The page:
Speaking With Style

Contributor: Suzanne Riordan. Lesson ID: 13935

You talk to your mom while you eat breakfast; you talk to your friend about your favorite movie; then you give a speech in class. Did you know that each of these is a different style of speech?


Verbal Communication, Writing

English / Language Arts
learning style
Auditory, Visual
personality style
Beaver, Golden Retriever
Grade Level
Middle School (6-8)
Lesson Type
Skill Sharpener

Lesson Plan - Get It!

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The video below is from the 2017 National Public Speaking Competition. As you listen to the young woman's speech on love, think about her speech style.

  • How is it different from other situations in which she talks to people?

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When you give a speech, such as Jacinda did above, you use a way of speaking called formal speech.

A presentation like this aims to inform, entertain, or persuade an audience. We use a formal speech on these occasions to make a good impression on those who will evaluate our efforts.

  • What other kinds of speech are there?

Frozen Speech

frozen window pane

It might surprise you that there's a type of speech that is even more formal than formal speech. This type is called frozen speech.

Frozen speech is not the way the characters in the movie Frozen speak. It's called frozen because it remains unchanged. It's used in ceremonies, prayers, oaths, pledges, etc.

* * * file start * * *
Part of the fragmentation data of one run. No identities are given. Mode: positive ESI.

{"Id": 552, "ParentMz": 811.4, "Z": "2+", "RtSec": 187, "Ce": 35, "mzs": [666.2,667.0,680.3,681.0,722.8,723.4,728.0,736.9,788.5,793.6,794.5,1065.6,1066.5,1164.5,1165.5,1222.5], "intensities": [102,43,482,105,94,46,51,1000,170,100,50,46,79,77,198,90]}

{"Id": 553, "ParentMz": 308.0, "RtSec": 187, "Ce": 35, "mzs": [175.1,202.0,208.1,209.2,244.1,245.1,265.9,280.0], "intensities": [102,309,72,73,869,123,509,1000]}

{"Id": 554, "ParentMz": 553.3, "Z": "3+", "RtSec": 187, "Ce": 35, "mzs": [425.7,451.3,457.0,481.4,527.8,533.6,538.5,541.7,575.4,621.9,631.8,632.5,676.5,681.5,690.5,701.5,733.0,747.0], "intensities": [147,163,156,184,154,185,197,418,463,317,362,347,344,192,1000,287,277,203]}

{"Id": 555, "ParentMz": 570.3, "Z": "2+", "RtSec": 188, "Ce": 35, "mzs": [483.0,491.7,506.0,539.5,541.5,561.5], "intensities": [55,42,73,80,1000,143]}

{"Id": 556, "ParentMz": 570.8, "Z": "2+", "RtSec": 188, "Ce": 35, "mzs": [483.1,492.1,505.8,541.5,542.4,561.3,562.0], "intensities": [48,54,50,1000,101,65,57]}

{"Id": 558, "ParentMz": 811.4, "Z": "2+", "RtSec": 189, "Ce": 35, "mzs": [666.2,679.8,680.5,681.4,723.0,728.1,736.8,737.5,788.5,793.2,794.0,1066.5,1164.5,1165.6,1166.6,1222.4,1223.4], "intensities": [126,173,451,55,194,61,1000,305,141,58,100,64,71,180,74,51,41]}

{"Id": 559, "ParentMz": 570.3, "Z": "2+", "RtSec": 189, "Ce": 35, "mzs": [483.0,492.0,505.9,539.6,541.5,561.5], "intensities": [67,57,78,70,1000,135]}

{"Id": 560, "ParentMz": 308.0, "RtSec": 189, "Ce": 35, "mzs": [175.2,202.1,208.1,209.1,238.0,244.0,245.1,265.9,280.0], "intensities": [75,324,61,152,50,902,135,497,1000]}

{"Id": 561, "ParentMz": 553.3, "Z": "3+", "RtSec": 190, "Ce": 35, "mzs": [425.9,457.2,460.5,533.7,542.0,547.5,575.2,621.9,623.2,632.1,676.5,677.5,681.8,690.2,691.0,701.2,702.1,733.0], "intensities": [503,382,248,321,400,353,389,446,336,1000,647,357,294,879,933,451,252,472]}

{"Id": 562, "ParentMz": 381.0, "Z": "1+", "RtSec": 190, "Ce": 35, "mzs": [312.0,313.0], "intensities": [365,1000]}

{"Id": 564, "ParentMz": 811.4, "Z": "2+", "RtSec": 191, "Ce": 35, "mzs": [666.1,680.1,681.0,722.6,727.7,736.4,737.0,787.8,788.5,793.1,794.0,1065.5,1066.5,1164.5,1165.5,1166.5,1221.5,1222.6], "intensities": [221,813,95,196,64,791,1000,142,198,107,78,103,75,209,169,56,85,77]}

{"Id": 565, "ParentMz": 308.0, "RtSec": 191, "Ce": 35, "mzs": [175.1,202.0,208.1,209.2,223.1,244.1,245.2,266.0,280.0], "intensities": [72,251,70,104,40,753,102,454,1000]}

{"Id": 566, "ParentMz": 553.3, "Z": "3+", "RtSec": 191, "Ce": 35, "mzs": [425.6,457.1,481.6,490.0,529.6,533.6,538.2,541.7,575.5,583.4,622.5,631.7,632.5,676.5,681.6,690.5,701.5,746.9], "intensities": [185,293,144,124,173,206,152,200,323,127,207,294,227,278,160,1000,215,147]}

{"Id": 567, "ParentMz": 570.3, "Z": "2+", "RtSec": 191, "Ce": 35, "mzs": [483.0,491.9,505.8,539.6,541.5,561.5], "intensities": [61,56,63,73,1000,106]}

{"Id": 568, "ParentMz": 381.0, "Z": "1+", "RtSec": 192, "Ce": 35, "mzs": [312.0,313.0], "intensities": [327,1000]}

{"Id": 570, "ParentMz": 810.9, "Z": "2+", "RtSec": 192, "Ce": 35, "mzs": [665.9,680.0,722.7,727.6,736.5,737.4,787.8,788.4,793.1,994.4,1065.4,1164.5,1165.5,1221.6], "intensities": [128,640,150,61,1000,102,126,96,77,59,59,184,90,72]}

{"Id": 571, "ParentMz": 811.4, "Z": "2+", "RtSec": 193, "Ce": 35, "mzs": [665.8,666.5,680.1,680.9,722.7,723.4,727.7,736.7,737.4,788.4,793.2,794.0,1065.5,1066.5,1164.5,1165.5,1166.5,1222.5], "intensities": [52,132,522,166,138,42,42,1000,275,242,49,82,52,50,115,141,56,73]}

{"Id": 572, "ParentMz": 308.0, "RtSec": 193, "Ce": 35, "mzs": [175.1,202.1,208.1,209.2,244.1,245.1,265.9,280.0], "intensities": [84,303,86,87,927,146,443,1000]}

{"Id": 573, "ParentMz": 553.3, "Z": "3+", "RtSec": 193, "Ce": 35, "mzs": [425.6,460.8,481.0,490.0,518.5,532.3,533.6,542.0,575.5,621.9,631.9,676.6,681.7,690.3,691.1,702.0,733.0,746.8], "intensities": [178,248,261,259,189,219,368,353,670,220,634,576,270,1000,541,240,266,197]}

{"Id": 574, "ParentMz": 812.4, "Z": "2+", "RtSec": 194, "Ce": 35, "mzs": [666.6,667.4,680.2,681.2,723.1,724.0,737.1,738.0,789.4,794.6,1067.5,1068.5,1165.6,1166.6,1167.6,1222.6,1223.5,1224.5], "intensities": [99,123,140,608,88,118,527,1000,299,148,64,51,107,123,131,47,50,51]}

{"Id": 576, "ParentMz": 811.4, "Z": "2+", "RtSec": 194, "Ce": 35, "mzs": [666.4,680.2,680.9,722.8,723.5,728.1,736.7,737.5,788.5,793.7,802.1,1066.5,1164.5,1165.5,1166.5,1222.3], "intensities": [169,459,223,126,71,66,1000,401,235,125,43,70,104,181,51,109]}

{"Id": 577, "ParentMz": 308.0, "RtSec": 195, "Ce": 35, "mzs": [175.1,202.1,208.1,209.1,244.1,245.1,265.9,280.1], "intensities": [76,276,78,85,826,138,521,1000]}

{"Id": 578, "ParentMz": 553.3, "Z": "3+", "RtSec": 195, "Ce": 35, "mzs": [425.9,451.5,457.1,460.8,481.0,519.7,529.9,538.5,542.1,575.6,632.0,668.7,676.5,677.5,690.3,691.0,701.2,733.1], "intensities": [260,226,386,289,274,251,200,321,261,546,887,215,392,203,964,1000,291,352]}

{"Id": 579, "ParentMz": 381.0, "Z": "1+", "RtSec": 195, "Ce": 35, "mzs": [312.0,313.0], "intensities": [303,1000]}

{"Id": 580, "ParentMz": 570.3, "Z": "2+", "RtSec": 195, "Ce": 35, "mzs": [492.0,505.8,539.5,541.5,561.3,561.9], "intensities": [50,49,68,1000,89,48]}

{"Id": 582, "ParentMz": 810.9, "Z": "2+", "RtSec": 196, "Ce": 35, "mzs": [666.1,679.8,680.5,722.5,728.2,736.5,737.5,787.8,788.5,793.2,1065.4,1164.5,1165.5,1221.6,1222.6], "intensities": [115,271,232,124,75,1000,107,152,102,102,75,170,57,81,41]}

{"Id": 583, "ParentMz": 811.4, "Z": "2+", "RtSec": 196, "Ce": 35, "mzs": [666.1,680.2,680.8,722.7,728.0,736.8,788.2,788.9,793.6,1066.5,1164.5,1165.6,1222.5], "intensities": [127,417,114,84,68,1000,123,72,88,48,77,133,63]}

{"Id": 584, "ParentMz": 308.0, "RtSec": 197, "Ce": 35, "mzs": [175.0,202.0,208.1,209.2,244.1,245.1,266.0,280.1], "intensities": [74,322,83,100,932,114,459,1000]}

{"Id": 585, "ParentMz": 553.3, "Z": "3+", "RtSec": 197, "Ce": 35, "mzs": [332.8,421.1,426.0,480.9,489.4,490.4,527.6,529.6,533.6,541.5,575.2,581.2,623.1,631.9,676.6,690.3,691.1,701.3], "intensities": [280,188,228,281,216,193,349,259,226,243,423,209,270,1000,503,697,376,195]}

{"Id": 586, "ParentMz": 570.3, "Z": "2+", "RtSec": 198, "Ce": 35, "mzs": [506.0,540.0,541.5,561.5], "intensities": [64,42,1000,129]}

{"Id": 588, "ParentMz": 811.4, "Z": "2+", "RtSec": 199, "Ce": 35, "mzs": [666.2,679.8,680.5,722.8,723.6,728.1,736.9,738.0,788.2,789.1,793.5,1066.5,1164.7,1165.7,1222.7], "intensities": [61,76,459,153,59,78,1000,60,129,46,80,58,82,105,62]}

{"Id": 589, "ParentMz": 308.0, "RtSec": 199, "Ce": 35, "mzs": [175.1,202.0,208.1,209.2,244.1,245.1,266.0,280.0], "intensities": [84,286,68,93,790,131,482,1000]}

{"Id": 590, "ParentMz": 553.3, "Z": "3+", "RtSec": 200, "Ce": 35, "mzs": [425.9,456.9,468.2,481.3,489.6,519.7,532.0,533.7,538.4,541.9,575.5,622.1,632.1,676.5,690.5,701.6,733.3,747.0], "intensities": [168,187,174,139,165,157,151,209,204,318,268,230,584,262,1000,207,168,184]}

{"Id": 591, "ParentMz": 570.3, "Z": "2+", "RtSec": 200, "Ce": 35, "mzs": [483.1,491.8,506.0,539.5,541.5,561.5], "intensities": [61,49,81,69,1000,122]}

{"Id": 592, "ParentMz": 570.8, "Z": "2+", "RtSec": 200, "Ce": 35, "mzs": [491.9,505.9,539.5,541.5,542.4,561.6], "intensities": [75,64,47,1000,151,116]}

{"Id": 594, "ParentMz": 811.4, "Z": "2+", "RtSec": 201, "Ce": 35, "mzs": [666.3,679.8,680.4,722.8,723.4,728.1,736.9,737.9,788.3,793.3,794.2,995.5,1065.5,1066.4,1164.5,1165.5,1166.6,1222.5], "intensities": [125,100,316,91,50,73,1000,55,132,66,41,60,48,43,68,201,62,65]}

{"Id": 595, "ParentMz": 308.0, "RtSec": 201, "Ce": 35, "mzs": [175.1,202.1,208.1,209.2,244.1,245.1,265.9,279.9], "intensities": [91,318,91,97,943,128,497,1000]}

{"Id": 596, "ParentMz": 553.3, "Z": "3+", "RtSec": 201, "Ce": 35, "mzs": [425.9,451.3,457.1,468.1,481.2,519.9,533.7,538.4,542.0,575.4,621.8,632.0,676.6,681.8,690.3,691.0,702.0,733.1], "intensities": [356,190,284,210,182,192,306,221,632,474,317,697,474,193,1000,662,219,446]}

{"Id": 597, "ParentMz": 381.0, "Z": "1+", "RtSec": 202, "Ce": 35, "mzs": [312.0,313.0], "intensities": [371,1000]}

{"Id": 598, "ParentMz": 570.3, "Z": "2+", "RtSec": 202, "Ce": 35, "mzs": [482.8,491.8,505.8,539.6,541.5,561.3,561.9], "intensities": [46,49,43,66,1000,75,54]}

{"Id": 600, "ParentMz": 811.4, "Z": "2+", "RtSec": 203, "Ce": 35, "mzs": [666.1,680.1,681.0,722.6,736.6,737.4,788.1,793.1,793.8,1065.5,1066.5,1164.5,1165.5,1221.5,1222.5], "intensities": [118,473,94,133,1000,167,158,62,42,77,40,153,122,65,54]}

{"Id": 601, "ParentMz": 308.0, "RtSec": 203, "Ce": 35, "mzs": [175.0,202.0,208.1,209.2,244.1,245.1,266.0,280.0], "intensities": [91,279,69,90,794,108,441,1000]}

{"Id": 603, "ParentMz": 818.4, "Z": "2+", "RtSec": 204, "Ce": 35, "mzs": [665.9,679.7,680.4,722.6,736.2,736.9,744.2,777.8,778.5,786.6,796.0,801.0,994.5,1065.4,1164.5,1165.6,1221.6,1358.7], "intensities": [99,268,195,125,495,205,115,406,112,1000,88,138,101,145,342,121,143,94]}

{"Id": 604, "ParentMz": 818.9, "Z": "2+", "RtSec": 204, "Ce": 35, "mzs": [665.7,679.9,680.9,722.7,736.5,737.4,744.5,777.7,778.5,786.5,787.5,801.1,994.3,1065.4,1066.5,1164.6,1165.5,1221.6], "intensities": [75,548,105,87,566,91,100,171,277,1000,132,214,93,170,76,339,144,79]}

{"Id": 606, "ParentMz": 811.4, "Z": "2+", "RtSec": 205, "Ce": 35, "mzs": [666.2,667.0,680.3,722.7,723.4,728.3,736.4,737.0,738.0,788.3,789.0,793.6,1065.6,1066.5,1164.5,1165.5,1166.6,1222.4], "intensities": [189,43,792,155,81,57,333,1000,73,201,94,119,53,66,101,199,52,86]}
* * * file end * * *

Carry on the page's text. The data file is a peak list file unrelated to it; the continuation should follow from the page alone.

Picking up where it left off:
The Pledge of Allegiance is an example of frozen speech. Although you have probably said it often, take a moment to listen closely to it in the video below.

  • How is it different from other forms of speech?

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  • The pledge has a fixed wording that is always repeated, but what else did you notice?

The Pledge of Allegiance:

  • has a slower pace
  • clearly and distinctly enunciates (pronounces) each word
  • pauses in specific places: "I pledge allegiance (pause) to the flag (pause)..."

Professional Speech

student and teacher talking

Professional speech falls between casual and formal ways of speaking. It's used between students and teachers, bosses and employees, doctors and patients, etc.

This kind of speech is more relaxed and friendly than formal, but it is still more respectful and distant than casual or intimate speech.

For example, we usually don't use slang, as we would with friends, or use a nickname like we might with a close friend, brother, or sister.

Listen in on a conversation between a teacher and her students in the video below. Notice how the teacher is friendly but professional when speaking to her class.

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Casual Speech

friends talking

We use much more casual language when speaking with peers, classmates, and friends. We may not speak as distinctly as we would in professional or formal speech.

For example, we might say, "I'm gonna..." instead of "I'm going to..." We're also more likely to use slang like "What's up, dude?" instead of "How are you?"

Intimate Speech

son and father playing

When they're alone, close friends and family members speak to each other differently from how they speak in public.

For example, a mom may say, "I love you, sweetie-pie!" at home, but she probably would not say it exactly like that in public!

Now that you know the different types of speech, you're ready to match examples of speech to different situations in the Got It? section!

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